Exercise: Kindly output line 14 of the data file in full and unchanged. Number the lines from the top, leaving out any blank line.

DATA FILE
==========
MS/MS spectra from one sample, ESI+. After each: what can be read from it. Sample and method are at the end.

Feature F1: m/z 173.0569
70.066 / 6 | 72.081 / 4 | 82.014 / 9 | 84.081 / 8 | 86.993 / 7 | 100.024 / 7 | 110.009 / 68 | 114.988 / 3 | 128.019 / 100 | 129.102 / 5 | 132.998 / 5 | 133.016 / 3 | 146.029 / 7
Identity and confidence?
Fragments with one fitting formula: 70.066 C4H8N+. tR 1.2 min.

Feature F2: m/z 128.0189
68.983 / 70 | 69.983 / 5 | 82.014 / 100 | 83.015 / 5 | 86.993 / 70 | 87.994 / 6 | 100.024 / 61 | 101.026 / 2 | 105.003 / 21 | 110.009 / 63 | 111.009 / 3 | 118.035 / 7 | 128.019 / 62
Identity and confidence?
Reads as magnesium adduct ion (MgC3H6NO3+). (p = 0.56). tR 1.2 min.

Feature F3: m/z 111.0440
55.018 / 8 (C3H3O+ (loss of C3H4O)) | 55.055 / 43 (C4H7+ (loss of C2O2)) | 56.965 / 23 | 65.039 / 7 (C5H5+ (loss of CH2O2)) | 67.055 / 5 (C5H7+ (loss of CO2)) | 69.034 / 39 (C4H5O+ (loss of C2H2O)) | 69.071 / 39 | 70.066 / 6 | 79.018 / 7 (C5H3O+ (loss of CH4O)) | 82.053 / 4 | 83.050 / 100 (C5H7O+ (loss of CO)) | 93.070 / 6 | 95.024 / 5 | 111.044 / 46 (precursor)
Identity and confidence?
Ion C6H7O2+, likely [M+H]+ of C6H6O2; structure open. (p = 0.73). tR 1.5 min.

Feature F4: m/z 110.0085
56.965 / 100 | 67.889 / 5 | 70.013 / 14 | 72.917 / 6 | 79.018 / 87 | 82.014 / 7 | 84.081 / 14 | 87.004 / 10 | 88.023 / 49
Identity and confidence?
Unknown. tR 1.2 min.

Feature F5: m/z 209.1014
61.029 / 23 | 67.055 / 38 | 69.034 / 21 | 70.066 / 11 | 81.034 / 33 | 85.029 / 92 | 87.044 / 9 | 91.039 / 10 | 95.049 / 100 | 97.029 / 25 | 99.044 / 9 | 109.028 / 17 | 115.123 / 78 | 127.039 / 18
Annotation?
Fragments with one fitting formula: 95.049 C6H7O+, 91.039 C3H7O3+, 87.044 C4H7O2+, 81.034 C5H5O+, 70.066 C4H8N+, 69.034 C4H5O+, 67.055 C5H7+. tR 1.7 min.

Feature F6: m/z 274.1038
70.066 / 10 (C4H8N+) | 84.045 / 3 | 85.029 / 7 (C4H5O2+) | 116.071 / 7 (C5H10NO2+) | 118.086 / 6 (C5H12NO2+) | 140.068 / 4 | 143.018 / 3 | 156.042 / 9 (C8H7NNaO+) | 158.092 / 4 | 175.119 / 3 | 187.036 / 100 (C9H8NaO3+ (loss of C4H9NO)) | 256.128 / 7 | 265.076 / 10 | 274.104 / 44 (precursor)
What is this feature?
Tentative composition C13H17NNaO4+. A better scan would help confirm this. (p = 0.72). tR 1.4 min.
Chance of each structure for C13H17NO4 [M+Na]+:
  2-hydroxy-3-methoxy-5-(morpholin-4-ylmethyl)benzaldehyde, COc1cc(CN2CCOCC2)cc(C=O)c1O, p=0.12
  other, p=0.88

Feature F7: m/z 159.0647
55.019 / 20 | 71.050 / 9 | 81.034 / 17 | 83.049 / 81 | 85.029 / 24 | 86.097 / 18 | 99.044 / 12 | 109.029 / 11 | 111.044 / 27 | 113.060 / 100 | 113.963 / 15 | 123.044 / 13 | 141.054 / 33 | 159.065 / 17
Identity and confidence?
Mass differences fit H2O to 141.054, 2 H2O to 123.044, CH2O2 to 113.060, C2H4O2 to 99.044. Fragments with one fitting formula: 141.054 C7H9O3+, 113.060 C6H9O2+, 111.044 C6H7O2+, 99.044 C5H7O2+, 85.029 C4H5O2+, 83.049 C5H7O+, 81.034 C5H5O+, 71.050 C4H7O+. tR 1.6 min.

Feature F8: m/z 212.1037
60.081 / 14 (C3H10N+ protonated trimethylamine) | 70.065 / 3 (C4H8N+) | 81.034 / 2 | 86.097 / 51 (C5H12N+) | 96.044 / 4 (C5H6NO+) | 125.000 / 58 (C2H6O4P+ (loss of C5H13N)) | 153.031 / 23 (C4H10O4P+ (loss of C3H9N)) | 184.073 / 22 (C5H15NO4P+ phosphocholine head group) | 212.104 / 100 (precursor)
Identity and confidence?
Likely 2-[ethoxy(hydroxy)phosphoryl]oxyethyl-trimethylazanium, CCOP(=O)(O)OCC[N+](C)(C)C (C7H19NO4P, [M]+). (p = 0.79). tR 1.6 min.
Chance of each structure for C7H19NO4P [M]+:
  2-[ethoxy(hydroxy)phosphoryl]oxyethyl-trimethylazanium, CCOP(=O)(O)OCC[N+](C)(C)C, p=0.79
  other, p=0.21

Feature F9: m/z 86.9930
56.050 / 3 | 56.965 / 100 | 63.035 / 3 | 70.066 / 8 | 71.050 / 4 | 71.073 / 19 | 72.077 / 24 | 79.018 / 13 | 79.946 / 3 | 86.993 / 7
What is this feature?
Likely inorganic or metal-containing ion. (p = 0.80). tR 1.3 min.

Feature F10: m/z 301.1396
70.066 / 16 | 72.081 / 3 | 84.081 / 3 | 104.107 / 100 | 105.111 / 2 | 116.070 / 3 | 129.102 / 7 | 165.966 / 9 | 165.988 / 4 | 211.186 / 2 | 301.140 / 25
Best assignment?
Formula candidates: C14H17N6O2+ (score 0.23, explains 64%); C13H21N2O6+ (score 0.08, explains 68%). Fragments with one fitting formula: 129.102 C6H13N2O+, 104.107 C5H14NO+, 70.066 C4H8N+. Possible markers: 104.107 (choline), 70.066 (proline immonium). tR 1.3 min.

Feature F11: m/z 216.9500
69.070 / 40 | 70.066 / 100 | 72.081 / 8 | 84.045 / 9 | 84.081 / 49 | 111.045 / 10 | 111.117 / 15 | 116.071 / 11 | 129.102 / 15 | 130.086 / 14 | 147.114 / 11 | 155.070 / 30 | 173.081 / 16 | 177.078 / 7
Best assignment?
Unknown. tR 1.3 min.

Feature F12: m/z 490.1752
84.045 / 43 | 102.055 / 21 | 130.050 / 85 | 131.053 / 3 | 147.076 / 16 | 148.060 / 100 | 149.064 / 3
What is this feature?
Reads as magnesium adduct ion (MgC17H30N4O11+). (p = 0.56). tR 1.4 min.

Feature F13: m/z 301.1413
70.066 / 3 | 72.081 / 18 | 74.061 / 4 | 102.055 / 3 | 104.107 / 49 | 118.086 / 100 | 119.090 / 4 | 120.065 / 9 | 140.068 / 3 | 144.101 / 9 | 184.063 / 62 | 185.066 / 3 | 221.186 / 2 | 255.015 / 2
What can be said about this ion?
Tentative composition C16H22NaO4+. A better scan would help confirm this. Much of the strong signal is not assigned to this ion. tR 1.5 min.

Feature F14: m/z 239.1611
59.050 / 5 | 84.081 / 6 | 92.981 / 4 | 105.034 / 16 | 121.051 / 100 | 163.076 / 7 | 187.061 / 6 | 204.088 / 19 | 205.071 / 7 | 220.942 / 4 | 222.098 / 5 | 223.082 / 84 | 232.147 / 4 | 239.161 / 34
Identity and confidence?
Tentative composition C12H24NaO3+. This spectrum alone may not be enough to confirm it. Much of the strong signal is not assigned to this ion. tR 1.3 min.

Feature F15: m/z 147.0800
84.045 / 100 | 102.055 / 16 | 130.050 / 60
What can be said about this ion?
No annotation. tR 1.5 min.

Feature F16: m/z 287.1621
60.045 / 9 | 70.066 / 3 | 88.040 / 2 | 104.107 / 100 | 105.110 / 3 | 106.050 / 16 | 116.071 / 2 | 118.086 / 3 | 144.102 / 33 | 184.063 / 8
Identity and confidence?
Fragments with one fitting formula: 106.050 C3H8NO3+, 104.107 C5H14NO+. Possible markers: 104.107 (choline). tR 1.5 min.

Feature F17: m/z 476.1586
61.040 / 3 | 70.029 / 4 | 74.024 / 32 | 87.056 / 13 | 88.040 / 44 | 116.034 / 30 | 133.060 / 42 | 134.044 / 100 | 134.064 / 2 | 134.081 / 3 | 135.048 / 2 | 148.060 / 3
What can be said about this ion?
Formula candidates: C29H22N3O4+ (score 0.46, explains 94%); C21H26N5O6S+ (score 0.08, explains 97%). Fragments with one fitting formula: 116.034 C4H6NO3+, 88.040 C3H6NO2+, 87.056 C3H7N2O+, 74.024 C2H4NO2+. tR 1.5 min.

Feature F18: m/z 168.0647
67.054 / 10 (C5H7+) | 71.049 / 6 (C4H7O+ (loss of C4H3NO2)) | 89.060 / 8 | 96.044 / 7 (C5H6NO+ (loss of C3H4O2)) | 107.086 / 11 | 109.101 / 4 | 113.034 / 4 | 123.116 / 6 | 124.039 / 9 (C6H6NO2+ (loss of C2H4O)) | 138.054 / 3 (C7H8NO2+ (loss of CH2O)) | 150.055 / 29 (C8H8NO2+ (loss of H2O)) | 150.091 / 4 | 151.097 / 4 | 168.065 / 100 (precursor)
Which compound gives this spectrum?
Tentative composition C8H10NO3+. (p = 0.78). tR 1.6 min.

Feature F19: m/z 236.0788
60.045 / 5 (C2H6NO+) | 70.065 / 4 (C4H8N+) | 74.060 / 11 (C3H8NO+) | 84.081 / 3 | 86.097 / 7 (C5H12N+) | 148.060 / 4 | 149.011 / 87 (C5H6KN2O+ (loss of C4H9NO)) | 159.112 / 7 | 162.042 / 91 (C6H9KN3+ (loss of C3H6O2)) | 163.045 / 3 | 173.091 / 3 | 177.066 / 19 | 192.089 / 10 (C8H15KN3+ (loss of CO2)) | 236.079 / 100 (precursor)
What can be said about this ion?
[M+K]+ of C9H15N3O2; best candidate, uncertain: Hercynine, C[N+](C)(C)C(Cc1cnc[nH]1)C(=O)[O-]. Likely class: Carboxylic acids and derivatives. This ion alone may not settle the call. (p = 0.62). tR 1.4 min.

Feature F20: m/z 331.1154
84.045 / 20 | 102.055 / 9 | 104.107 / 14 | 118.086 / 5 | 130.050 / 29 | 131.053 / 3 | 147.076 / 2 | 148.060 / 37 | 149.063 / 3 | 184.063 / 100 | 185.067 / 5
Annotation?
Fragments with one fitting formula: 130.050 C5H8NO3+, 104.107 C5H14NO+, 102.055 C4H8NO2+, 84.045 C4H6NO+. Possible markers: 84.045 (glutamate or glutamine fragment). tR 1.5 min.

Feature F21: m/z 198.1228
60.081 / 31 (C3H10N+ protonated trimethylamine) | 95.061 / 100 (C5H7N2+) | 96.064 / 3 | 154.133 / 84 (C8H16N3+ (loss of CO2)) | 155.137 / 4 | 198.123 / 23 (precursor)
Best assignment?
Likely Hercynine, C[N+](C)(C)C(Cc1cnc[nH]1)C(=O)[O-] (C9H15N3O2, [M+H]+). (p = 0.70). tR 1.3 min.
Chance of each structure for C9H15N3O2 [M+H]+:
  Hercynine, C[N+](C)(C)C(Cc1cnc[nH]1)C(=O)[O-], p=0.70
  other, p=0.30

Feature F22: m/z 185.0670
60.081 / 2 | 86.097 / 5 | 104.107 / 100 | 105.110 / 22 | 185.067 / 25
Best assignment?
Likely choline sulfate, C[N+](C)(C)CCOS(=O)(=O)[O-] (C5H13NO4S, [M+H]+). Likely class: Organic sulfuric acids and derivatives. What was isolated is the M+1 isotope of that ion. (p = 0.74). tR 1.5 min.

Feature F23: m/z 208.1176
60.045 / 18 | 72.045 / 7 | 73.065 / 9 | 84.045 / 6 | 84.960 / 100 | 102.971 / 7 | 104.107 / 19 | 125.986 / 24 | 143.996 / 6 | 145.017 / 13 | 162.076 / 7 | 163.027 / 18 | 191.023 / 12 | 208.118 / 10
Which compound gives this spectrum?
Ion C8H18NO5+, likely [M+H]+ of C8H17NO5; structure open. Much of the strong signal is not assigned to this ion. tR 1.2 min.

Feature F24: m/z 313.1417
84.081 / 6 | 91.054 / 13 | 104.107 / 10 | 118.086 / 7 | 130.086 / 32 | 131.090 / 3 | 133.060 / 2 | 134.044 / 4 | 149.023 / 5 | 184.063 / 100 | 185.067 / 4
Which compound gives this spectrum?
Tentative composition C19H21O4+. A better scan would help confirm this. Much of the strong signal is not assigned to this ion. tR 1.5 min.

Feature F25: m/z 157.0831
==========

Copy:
Feature F4: m/z 110.0085